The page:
Hergott: When it comes to legal accountability, money talks

My last column had to do with assigning legal liability (blame) for a camping injury to my10-year-old daughter’s finger.

I did a tongue-in-cheek analysis of blame, admitting that Santa Claus wasn’t the “plump, jolly culprit” who idiotically put a dangerously sharp pocket knife into her hands as a Christmas gift, it was me.

I concluded with the notion that a child suffering a permanent injury or sexual abuse might achieve “a cathartic justice beyond compare” by bringing a lawsuit against neglectful or abusive parents.

A reader signing herself “Sick of this crap!” sent me a responding e-mail.

She described my way of thinking as “typical of injury lawyers” and said that insurance and liability costs have gone through the roof because of it.

She noted that it’s lawyers like me who “have sapped so much creativity away in everyday life in our society and instead of self responsibility we listen to you people looking for the mighty buck.”

She concluded by thanking me for “showing just what a leach your business is.”

At the root of the matter, she’s bang-on correct.

There would  be no need for liability insurance if each of us had sole responsibility for our own safety and had no ability to seek fair financial compensation from others when injuries occurred.

That’s the “mighty buck” she referred to.

Our legal system is based on fair and balanced compensation for actual losses.

An injury puts you into a hole, the hole representing your actual losses (injuries, pain and discomfort, income loss, treatment expense, etc.).

Our legal system provides a mechanism (lawsuit) to require those responsible to fill that hole. There’s no way to really, truly fill the hole by turning back time and making it that the injury did not occur, so the only thing to fill the hole with is financial compensation.

Drivers, businesses, manufacturers and the insurance companies who protect them, don’t readily step up to the plate to provide fair financial compensation, which gives the “injury” lawyer the job of forcing them to.

Insurance premiums are set at a level high enough so that there will be enough money to fill any holes (sometimes craters) caused by the insured driver, business, automobile manufacturer, home owner, etc.

I believe in accountability. I believe that those causing injuries by their negligent driving, dangerous business premises, malfunctioning manufactured items, etc., should be accountable to their victims.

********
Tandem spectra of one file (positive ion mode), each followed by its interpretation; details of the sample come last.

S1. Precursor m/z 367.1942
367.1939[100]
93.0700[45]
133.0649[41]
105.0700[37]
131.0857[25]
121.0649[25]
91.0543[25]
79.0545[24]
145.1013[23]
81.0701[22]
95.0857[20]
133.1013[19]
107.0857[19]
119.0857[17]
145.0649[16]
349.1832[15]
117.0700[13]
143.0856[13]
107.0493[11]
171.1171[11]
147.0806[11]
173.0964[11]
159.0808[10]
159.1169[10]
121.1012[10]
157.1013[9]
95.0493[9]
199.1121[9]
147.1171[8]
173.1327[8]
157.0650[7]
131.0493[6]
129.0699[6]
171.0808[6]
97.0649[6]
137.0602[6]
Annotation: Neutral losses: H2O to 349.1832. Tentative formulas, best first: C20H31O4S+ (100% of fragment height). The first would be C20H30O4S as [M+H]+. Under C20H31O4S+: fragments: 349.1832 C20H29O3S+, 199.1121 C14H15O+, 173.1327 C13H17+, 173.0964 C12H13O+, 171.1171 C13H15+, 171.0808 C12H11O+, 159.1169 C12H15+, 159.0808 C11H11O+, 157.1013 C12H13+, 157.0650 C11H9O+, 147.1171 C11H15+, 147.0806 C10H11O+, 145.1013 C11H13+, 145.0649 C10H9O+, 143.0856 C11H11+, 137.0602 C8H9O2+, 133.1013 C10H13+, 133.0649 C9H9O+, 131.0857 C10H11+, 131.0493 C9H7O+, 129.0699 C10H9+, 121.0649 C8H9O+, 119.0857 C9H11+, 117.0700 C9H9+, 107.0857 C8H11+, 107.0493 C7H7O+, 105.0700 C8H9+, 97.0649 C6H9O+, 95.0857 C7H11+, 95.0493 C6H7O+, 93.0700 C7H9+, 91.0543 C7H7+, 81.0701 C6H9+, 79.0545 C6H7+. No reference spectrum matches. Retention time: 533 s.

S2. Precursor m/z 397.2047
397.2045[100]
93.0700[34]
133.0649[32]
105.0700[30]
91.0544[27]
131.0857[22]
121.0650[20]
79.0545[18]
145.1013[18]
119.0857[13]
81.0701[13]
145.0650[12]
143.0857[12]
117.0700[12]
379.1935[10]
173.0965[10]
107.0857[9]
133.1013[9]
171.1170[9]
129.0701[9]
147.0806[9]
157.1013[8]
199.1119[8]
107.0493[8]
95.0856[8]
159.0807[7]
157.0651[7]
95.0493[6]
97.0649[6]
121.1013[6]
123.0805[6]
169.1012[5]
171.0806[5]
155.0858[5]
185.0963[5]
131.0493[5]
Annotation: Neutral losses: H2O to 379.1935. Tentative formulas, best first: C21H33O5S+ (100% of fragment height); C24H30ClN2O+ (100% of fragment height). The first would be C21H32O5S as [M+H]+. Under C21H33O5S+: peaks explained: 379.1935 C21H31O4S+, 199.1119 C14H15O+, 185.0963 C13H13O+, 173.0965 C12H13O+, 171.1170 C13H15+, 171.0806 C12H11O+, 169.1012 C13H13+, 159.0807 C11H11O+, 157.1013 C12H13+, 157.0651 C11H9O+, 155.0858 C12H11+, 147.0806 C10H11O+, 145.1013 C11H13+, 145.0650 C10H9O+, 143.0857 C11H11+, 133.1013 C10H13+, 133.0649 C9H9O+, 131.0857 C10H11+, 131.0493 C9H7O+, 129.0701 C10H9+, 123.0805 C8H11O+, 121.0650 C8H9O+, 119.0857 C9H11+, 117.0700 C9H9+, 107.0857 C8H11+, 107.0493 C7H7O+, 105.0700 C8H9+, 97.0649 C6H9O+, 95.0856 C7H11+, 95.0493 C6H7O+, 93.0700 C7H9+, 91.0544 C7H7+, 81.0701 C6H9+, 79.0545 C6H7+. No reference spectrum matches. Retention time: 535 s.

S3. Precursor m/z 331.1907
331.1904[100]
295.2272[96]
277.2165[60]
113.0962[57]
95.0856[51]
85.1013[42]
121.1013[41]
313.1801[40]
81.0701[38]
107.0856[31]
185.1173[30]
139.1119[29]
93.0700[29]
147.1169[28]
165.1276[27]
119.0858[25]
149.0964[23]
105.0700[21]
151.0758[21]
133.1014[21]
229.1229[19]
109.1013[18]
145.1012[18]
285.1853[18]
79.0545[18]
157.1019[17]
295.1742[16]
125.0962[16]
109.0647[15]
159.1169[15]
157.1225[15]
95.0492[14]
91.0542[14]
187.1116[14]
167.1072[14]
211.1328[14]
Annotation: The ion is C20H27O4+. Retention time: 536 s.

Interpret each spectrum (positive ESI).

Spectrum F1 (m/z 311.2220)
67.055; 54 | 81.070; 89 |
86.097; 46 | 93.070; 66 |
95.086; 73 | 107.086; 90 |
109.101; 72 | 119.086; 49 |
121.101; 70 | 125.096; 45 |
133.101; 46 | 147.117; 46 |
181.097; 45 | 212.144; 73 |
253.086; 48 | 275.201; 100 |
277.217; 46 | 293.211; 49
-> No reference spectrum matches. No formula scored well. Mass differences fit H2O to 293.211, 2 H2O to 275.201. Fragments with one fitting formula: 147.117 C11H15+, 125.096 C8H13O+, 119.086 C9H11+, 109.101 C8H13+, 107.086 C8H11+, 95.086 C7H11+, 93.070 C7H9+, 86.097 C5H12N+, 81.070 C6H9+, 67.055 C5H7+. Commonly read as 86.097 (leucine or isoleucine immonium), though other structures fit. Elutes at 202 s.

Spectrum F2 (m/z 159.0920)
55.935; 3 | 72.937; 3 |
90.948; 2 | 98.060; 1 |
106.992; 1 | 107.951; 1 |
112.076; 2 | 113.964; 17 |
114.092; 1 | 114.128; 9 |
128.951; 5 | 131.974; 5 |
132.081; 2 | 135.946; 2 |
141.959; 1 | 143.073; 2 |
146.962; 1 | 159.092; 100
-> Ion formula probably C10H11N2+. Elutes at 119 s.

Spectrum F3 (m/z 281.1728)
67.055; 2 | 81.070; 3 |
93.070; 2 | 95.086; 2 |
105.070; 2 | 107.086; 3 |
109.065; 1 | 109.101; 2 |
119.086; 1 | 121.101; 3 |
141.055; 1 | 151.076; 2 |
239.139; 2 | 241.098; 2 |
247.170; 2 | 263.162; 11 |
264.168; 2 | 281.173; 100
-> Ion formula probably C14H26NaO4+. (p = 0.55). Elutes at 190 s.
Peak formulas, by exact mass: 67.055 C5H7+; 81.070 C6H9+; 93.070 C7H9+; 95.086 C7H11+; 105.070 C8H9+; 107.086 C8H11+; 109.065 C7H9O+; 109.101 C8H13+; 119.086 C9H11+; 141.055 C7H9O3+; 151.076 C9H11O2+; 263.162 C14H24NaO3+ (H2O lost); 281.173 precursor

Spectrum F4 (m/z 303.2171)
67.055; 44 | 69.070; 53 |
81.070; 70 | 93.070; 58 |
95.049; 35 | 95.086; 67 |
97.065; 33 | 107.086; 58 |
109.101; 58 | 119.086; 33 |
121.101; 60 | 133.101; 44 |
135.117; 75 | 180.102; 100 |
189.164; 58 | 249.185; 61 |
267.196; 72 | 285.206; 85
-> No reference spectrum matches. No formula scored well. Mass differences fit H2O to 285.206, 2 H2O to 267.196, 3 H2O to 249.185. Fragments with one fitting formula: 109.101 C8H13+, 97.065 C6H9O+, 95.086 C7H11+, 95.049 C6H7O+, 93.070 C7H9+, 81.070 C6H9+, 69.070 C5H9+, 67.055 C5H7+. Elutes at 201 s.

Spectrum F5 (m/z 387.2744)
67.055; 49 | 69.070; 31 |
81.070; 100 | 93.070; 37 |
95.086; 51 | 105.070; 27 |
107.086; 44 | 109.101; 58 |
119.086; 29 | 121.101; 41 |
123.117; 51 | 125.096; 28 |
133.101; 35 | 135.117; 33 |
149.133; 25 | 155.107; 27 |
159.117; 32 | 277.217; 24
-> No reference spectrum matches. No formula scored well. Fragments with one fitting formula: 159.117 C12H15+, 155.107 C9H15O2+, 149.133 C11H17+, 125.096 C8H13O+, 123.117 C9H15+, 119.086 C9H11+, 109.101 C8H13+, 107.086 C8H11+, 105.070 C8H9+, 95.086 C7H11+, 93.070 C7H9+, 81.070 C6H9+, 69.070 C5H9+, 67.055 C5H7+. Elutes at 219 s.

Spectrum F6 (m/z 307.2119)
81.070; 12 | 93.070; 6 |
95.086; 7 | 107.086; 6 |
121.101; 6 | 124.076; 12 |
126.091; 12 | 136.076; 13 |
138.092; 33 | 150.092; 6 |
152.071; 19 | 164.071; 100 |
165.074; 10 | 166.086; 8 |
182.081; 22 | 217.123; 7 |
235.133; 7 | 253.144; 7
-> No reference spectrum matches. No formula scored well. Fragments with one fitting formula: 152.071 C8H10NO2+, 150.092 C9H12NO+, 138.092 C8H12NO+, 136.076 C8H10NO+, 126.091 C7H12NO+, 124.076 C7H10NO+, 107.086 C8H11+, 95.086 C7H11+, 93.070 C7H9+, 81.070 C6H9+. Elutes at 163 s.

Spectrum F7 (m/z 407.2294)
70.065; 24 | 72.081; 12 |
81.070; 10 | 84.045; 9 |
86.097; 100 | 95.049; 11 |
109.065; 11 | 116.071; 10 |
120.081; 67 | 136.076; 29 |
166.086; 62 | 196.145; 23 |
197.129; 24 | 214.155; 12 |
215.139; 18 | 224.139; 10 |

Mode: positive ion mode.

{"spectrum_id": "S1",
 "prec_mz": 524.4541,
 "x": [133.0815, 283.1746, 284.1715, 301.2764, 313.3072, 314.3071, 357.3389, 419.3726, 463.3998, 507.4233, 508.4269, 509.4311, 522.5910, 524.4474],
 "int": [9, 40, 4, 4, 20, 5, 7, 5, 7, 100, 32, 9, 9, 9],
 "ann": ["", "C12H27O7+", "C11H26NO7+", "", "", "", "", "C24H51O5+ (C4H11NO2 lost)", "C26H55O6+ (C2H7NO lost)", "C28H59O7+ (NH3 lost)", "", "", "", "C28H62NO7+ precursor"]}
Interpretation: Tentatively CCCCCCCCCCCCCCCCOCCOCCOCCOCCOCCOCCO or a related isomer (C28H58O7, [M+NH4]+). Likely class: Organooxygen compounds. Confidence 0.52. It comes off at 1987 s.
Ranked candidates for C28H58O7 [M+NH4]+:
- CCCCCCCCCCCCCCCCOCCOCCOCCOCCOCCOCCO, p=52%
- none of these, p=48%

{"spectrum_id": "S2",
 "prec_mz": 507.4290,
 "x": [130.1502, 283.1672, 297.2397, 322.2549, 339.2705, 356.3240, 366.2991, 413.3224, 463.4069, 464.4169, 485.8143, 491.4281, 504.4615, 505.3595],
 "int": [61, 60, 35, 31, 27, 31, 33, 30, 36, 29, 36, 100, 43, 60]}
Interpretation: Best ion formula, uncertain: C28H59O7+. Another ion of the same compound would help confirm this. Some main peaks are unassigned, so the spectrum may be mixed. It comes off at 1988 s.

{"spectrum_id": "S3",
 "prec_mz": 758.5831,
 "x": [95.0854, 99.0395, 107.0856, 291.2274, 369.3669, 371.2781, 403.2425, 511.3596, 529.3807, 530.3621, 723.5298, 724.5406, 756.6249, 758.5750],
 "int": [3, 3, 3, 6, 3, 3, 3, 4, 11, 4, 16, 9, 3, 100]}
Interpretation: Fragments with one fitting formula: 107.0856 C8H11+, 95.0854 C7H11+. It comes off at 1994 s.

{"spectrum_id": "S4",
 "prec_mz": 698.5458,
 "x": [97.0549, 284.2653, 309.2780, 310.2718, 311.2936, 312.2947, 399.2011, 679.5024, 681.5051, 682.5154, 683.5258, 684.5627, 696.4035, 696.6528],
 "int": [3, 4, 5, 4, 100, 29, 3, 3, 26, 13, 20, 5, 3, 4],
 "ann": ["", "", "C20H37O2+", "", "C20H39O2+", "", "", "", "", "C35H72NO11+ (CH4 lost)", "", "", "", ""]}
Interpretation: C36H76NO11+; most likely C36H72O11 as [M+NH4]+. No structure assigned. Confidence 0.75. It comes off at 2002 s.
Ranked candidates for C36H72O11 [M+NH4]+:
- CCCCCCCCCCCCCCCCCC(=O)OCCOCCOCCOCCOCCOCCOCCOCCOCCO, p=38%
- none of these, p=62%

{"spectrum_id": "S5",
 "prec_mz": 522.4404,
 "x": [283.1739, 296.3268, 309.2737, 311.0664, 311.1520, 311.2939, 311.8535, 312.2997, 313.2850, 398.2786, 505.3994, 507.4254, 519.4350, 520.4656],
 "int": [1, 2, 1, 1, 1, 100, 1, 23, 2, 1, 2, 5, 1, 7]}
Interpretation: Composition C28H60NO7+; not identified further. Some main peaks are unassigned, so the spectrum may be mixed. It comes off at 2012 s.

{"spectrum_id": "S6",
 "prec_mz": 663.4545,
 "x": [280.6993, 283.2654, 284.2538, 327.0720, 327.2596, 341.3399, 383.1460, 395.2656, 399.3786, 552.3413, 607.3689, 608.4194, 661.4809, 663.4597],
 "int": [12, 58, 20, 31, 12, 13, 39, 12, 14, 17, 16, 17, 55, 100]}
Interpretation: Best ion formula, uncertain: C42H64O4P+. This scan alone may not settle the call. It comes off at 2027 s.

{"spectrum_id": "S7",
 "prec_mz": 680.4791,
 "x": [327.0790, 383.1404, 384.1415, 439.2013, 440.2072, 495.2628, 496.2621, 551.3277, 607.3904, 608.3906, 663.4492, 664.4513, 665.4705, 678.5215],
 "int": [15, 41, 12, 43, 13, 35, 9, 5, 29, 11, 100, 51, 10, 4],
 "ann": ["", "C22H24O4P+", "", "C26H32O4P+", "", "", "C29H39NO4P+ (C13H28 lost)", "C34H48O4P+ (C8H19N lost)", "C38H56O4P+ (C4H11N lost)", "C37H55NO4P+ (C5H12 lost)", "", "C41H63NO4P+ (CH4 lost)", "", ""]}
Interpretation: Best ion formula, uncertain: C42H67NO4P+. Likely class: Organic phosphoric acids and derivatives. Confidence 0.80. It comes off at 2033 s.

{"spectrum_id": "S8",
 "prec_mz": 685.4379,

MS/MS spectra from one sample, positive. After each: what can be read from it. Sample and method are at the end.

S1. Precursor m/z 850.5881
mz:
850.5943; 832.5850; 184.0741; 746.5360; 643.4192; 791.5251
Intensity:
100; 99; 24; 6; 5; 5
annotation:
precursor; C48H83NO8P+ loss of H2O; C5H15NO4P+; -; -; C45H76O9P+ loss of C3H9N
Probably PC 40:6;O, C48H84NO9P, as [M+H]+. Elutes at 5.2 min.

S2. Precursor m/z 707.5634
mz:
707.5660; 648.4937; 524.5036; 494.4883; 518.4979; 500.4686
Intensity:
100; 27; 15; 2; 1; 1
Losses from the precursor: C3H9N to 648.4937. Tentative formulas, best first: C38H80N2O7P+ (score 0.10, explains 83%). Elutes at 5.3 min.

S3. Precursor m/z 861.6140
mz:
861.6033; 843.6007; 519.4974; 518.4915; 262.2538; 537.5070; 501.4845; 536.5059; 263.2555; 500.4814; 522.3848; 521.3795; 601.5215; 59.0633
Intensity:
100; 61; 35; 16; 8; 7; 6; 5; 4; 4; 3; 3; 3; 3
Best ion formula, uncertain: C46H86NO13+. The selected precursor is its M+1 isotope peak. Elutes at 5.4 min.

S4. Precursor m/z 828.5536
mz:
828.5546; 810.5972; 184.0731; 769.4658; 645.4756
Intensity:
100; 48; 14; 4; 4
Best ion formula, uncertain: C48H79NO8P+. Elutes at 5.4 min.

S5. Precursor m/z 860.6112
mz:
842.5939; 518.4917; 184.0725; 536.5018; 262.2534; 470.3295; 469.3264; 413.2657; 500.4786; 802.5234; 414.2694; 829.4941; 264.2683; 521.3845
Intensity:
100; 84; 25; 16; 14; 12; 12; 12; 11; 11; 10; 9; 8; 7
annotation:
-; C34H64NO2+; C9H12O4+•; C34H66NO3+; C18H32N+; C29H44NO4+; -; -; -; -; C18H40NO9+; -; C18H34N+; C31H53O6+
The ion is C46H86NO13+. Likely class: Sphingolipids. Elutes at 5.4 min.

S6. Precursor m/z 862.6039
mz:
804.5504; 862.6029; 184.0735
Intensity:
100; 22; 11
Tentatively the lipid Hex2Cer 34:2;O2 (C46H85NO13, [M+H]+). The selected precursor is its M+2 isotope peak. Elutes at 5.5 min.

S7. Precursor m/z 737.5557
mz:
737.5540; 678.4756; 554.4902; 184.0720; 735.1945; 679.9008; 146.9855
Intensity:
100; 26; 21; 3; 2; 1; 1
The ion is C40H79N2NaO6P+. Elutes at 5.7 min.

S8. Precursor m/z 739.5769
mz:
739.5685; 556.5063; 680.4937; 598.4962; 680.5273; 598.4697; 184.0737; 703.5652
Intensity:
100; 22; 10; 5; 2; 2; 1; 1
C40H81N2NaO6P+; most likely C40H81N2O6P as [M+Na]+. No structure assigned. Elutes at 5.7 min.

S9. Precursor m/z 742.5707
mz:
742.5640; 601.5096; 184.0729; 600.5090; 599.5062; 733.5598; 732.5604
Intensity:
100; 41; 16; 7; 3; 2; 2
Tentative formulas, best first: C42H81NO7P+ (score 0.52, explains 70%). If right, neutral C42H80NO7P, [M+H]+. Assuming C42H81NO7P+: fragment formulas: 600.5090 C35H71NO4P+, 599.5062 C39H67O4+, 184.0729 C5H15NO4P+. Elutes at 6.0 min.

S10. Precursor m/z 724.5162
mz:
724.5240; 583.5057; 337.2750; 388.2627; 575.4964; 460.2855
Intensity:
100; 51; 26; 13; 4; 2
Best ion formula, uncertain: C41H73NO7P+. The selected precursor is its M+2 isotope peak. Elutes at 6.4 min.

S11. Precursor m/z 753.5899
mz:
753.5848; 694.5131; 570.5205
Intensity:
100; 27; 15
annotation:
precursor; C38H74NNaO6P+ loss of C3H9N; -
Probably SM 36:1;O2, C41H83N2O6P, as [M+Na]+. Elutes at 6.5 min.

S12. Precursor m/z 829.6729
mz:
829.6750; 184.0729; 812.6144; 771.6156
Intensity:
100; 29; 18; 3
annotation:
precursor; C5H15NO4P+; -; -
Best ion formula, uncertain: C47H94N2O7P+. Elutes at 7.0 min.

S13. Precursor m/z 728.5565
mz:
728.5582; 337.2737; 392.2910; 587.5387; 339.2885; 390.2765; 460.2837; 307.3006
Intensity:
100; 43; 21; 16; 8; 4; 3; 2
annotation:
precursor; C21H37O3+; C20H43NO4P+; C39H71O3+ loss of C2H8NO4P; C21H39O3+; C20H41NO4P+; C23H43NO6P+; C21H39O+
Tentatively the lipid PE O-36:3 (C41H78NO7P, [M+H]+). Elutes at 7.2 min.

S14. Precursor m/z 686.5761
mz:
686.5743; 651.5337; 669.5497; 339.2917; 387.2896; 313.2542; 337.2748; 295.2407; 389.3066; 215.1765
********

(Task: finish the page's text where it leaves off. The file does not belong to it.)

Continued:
I believe that if you create a hole, you should have to fill it.  This is no different than if you borrow money, you should have to pay it back.

I also believe that money talks.

A business is much less likely to incur the expense to repair a loose tile, ensure the pool deck isn’t slippery, fix a dangerous design flaw in a car seat, and take all other manner of steps to avoid causing injuries if they could not be held accountable for the injuries they cause.

The dollars spent by ICBC to make roads safer is not spent out of the goodness of its heart, it’s to reduce the number of “holes” they have to fill.

Grocery stores aren’t some of the safest places on the planet because the huge corporations owning them care about their customers, it’s because they want to reduce the number of “holes”they have to fill.

The same goes for strict engineering standards for the construction of homes, bridges, schools and playgrounds.

In a sense, and in my view this isn’t a stretch at all, we can thank  so called injury lawyers for our remarkably safe environment.

Unfortunately, it seems that the high cost of automobile insurance is not enough to talk to drivers.

Every crash that I deal with would have been prevented simply by the offending driver paying more attention to the road ahead.

Perhaps paying in advance with liability insurance premiums for your share of what it costs to fill holes due to your negligent driving doesn’t talk like it should.

Maybe accountability in advance isn’t accountability at all. Perhaps there should be a significant financial penalty that goes along with causing a crash, far beyond a $100-$200 traffic ticket.

Apart from personal accountability, our driving attitudes need to change.

We can each of us pull our weight to help change the attitudes around us.

We need to live and breathe the reality, in my view, that “One crash is too many.”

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